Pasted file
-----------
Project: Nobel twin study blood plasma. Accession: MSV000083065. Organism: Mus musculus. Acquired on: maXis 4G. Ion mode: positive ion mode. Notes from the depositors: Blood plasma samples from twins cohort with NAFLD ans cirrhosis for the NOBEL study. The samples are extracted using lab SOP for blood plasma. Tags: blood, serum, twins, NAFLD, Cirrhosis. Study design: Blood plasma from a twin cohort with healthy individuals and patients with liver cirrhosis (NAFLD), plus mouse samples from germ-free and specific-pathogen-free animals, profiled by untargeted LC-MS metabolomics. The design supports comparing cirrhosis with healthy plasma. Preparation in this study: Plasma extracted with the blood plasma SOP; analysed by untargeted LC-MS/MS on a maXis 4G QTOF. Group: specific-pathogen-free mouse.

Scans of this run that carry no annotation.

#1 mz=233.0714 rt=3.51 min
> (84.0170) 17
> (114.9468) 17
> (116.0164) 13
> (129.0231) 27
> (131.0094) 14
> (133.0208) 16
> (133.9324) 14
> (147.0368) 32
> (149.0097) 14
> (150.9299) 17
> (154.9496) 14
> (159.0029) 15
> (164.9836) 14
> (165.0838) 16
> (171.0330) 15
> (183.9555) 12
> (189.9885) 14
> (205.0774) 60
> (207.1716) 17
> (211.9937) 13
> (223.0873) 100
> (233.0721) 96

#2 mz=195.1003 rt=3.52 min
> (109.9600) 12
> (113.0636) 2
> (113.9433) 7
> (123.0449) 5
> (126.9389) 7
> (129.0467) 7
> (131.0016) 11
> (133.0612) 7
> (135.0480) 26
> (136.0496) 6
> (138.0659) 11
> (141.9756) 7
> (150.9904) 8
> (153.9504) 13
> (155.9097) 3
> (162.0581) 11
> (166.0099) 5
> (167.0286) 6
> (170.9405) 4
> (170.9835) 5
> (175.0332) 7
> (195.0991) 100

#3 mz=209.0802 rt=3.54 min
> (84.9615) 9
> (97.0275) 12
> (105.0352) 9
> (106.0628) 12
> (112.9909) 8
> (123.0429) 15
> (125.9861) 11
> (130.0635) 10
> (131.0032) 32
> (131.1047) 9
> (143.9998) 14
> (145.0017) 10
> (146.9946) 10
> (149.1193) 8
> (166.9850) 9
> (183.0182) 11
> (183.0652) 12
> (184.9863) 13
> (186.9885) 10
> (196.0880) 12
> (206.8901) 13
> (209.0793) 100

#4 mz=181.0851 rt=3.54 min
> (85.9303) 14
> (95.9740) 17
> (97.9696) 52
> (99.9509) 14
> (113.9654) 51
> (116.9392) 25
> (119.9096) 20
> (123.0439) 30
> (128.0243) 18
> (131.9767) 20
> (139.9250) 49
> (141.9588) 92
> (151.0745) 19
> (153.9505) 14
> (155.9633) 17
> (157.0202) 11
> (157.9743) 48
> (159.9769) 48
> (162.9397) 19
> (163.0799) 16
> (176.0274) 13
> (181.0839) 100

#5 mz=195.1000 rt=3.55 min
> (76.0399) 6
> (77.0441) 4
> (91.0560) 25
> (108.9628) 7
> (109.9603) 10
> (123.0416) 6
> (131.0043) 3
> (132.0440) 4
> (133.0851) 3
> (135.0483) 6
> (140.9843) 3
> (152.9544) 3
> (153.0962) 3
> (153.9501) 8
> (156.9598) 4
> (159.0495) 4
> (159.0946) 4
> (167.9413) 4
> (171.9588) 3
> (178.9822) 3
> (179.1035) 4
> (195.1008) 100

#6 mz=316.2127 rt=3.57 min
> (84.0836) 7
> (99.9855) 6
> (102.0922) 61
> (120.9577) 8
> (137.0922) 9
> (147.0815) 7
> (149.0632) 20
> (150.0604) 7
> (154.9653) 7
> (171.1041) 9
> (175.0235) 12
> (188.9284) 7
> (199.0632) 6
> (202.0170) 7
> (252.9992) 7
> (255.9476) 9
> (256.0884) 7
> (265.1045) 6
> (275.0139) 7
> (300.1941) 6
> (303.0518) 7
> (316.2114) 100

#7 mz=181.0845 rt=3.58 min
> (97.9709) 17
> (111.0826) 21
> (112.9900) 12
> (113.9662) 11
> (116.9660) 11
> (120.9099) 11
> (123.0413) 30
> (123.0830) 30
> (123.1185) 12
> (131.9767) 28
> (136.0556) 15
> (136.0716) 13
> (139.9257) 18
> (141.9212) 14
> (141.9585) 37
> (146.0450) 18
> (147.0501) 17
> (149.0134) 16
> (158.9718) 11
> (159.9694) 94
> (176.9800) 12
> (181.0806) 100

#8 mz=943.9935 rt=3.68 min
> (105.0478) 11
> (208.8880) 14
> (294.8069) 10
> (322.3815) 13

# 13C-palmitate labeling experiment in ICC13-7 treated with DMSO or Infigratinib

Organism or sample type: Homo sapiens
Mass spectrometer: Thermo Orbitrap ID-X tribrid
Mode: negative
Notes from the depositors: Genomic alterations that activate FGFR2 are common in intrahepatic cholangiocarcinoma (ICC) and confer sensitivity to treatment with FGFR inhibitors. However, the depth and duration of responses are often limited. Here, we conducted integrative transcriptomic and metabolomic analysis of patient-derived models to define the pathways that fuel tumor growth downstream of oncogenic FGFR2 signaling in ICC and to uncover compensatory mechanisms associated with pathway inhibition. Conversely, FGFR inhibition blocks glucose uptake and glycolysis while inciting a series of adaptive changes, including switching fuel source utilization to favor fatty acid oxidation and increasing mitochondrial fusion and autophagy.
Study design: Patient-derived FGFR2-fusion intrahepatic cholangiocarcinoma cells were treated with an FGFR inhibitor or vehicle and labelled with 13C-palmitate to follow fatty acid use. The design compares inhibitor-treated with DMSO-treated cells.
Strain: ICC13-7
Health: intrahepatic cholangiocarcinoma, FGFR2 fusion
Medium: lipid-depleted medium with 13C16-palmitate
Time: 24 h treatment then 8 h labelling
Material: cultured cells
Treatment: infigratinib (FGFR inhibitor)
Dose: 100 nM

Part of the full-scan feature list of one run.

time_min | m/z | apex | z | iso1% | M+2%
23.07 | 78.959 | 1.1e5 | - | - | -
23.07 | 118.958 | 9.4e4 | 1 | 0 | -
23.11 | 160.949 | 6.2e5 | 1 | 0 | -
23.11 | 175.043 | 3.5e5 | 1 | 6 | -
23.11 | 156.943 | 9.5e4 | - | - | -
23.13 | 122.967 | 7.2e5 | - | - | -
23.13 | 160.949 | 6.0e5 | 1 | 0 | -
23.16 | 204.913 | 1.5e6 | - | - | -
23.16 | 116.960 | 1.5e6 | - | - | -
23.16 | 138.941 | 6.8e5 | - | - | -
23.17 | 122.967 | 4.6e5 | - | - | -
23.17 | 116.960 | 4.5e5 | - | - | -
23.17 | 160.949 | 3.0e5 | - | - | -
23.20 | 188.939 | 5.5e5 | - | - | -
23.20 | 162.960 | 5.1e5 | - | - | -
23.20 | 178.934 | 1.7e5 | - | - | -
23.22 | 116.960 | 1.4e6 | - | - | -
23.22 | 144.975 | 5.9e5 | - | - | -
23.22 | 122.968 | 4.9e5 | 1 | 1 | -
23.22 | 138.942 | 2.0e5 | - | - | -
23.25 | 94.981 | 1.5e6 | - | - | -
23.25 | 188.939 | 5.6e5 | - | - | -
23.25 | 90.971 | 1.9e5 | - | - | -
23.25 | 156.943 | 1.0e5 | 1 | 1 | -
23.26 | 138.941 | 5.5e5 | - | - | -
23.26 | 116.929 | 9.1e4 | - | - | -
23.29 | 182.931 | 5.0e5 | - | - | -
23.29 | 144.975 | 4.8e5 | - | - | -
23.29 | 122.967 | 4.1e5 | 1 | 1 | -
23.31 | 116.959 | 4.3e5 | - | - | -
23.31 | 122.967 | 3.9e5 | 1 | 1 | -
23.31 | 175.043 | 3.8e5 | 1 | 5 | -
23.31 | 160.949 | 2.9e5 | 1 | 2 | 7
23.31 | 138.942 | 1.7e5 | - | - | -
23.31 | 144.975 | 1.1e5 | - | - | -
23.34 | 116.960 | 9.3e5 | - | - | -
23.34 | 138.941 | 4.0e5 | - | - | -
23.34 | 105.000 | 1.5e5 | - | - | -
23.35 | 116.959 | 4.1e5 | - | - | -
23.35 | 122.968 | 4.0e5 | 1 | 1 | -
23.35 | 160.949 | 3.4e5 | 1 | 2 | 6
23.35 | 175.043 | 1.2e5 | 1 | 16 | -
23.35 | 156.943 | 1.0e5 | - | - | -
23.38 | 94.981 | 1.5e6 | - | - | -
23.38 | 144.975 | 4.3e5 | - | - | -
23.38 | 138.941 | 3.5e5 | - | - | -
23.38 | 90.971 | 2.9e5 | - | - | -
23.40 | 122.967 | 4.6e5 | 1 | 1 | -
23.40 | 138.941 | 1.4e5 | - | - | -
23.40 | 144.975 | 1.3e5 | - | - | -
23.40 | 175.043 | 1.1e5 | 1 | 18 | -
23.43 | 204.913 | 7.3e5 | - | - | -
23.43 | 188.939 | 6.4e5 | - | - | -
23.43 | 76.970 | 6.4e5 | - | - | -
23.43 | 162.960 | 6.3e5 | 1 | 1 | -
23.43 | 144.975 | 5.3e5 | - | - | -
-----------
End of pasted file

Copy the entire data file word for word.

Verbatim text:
Project: Nobel twin study blood plasma. Accession: MSV000083065. Organism: Mus musculus. Acquired on: maXis 4G. Ion mode: positive ion mode. Notes from the depositors: Blood plasma samples from twins cohort with NAFLD ans cirrhosis for the NOBEL study. The samples are extracted using lab SOP for blood plasma. Tags: blood, serum, twins, NAFLD, Cirrhosis. Study design: Blood plasma from a twin cohort with healthy individuals and patients with liver cirrhosis (NAFLD), plus mouse samples from germ-free and specific-pathogen-free animals, profiled by untargeted LC-MS metabolomics. The design supports comparing cirrhosis with healthy plasma. Preparation in this study: Plasma extracted with the blood plasma SOP; analysed by untargeted LC-MS/MS on a maXis 4G QTOF. Group: specific-pathogen-free mouse.

Scans of this run that carry no annotation.

#1 mz=233.0714 rt=3.51 min
> (84.0170) 17
> (114.9468) 17
> (116.0164) 13
> (129.0231) 27
> (131.0094) 14
> (133.0208) 16
> (133.9324) 14
> (147.0368) 32
> (149.0097) 14
> (150.9299) 17
> (154.9496) 14
> (159.0029) 15
> (164.9836) 14
> (165.0838) 16
> (171.0330) 15
> (183.9555) 12
> (189.9885) 14
> (205.0774) 60
> (207.1716) 17
> (211.9937) 13
> (223.0873) 100
> (233.0721) 96

#2 mz=195.1003 rt=3.52 min
> (109.9600) 12
> (113.0636) 2
> (113.9433) 7
> (123.0449) 5
> (126.9389) 7
> (129.0467) 7
> (131.0016) 11
> (133.0612) 7
> (135.0480) 26
> (136.0496) 6
> (138.0659) 11
> (141.9756) 7
> (150.9904) 8
> (153.9504) 13
> (155.9097) 3
> (162.0581) 11
> (166.0099) 5
> (167.0286) 6
> (170.9405) 4
> (170.9835) 5
> (175.0332) 7
> (195.0991) 100

#3 mz=209.0802 rt=3.54 min
> (84.9615) 9
> (97.0275) 12
> (105.0352) 9
> (106.0628) 12
> (112.9909) 8
> (123.0429) 15
> (125.9861) 11
> (130.0635) 10
> (131.0032) 32
> (131.1047) 9
> (143.9998) 14
> (145.0017) 10
> (146.9946) 10
> (149.1193) 8
> (166.9850) 9
> (183.0182) 11
> (183.0652) 12
> (184.9863) 13
> (186.9885) 10
> (196.0880) 12
> (206.8901) 13
> (209.0793) 100

#4 mz=181.0851 rt=3.54 min
> (85.9303) 14
> (95.9740) 17
> (97.9696) 52
> (99.9509) 14
> (113.9654) 51
> (116.9392) 25
> (119.9096) 20
> (123.0439) 30
> (128.0243) 18
> (131.9767) 20
> (139.9250) 49
> (141.9588) 92
> (151.0745) 19
> (153.9505) 14
> (155.9633) 17
> (157.0202) 11
> (157.9743) 48
> (159.9769) 48
> (162.9397) 19
> (163.0799) 16
> (176.0274) 13
> (181.0839) 100

#5 mz=195.1000 rt=3.55 min
> (76.0399) 6
> (77.0441) 4
> (91.0560) 25
> (108.9628) 7
> (109.9603) 10
> (123.0416) 6
> (131.0043) 3
> (132.0440) 4
> (133.0851) 3
> (135.0483) 6
> (140.9843) 3
> (152.9544) 3
> (153.0962) 3
> (153.9501) 8
> (156.9598) 4
> (159.0495) 4
> (159.0946) 4
> (167.9413) 4
> (171.9588) 3
> (178.9822) 3
> (179.1035) 4
> (195.1008) 100

#6 mz=316.2127 rt=3.57 min
> (84.0836) 7
> (99.9855) 6
> (102.0922) 61
> (120.9577) 8
> (137.0922) 9
> (147.0815) 7
> (149.0632) 20
> (150.0604) 7
> (154.9653) 7
> (171.1041) 9
> (175.0235) 12
> (188.9284) 7
> (199.0632) 6
> (202.0170) 7
> (252.9992) 7
> (255.9476) 9
> (256.0884) 7
> (265.1045) 6
> (275.0139) 7
> (300.1941) 6
> (303.0518) 7
> (316.2114) 100

#7 mz=181.0845 rt=3.58 min
> (97.9709) 17
> (111.0826) 21
> (112.9900) 12
> (113.9662) 11
> (116.9660) 11
> (120.9099) 11
> (123.0413) 30
> (123.0830) 30
> (123.1185) 12
> (131.9767) 28
> (136.0556) 15
> (136.0716) 13
> (139.9257) 18
> (141.9212) 14
> (141.9585) 37
> (146.0450) 18
> (147.0501) 17
> (149.0134) 16
> (158.9718) 11
> (159.9694) 94
> (176.9800) 12
> (181.0806) 100

#8 mz=943.9935 rt=3.68 min
> (105.0478) 11
> (208.8880) 14
> (294.8069) 10
> (322.3815) 13

# 13C-palmitate labeling experiment in ICC13-7 treated with DMSO or Infigratinib

Organism or sample type: Homo sapiens
Mass spectrometer: Thermo Orbitrap ID-X tribrid
Mode: negative
Notes from the depositors: Genomic alterations that activate FGFR2 are common in intrahepatic cholangiocarcinoma (ICC) and confer sensitivity to treatment with FGFR inhibitors. However, the depth and duration of responses are often limited. Here, we conducted integrative transcriptomic and metabolomic analysis of patient-derived models to define the pathways that fuel tumor growth downstream of oncogenic FGFR2 signaling in ICC and to uncover compensatory mechanisms associated with pathway inhibition. Conversely, FGFR inhibition blocks glucose uptake and glycolysis while inciting a series of adaptive changes, including switching fuel source utilization to favor fatty acid oxidation and increasing mitochondrial fusion and autophagy.
Study design: Patient-derived FGFR2-fusion intrahepatic cholangiocarcinoma cells were treated with an FGFR inhibitor or vehicle and labelled with 13C-palmitate to follow fatty acid use. The design compares inhibitor-treated with DMSO-treated cells.
Strain: ICC13-7
Health: intrahepatic cholangiocarcinoma, FGFR2 fusion
Medium: lipid-depleted medium with 13C16-palmitate
Time: 24 h treatment then 8 h labelling
Material: cultured cells
Treatment: infigratinib (FGFR inhibitor)
Dose: 100 nM

Part of the full-scan feature list of one run.

time_min | m/z | apex | z | iso1% | M+2%
23.07 | 78.959 | 1.1e5 | - | - | -
23.07 | 118.958 | 9.4e4 | 1 | 0 | -
23.11 | 160.949 | 6.2e5 | 1 | 0 | -
23.11 | 175.043 | 3.5e5 | 1 | 6 | -
23.11 | 156.943 | 9.5e4 | - | - | -
23.13 | 122.967 | 7.2e5 | - | - | -
23.13 | 160.949 | 6.0e5 | 1 | 0 | -
23.16 | 204.913 | 1.5e6 | - | - | -
23.16 | 116.960 | 1.5e6 | - | - | -
23.16 | 138.941 | 6.8e5 | - | - | -
23.17 | 122.967 | 4.6e5 | - | - | -
23.17 | 116.960 | 4.5e5 | - | - | -
23.17 | 160.949 | 3.0e5 | - | - | -
23.20 | 188.939 | 5.5e5 | - | - | -
23.20 | 162.960 | 5.1e5 | - | - | -
23.20 | 178.934 | 1.7e5 | - | - | -
23.22 | 116.960 | 1.4e6 | - | - | -
23.22 | 144.975 | 5.9e5 | - | - | -
23.22 | 122.968 | 4.9e5 | 1 | 1 | -
23.22 | 138.942 | 2.0e5 | - | - | -
23.25 | 94.981 | 1.5e6 | - | - | -
23.25 | 188.939 | 5.6e5 | - | - | -
23.25 | 90.971 | 1.9e5 | - | - | -
23.25 | 156.943 | 1.0e5 | 1 | 1 | -
23.26 | 138.941 | 5.5e5 | - | - | -
23.26 | 116.929 | 9.1e4 | - | - | -
23.29 | 182.931 | 5.0e5 | - | - | -
23.29 | 144.975 | 4.8e5 | - | - | -
23.29 | 122.967 | 4.1e5 | 1 | 1 | -
23.31 | 116.959 | 4.3e5 | - | - | -
23.31 | 122.967 | 3.9e5 | 1 | 1 | -
23.31 | 175.043 | 3.8e5 | 1 | 5 | -
23.31 | 160.949 | 2.9e5 | 1 | 2 | 7
23.31 | 138.942 | 1.7e5 | - | - | -
23.31 | 144.975 | 1.1e5 | - | - | -
23.34 | 116.960 | 9.3e5 | - | - | -
23.34 | 138.941 | 4.0e5 | - | - | -
23.34 | 105.000 | 1.5e5 | - | - | -
23.35 | 116.959 | 4.1e5 | - | - | -
23.35 | 122.968 | 4.0e5 | 1 | 1 | -
23.35 | 160.949 | 3.4e5 | 1 | 2 | 6
23.35 | 175.043 | 1.2e5 | 1 | 16 | -
23.35 | 156.943 | 1.0e5 | - | - | -
23.38 | 94.981 | 1.5e6 | - | - | -
23.38 | 144.975 | 4.3e5 | - | - | -
23.38 | 138.941 | 3.5e5 | - | - | -
23.38 | 90.971 | 2.9e5 | - | - | -
23.40 | 122.967 | 4.6e5 | 1 | 1 | -
23.40 | 138.941 | 1.4e5 | - | - | -
23.40 | 144.975 | 1.3e5 | - | - | -
23.40 | 175.043 | 1.1e5 | 1 | 18 | -
23.43 | 204.913 | 7.3e5 | - | - | -
23.43 | 188.939 | 6.4e5 | - | - | -
23.43 | 76.970 | 6.4e5 | - | - | -
23.43 | 162.960 | 6.3e5 | 1 | 1 | -
23.43 | 144.975 | 5.3e5 | - | - | -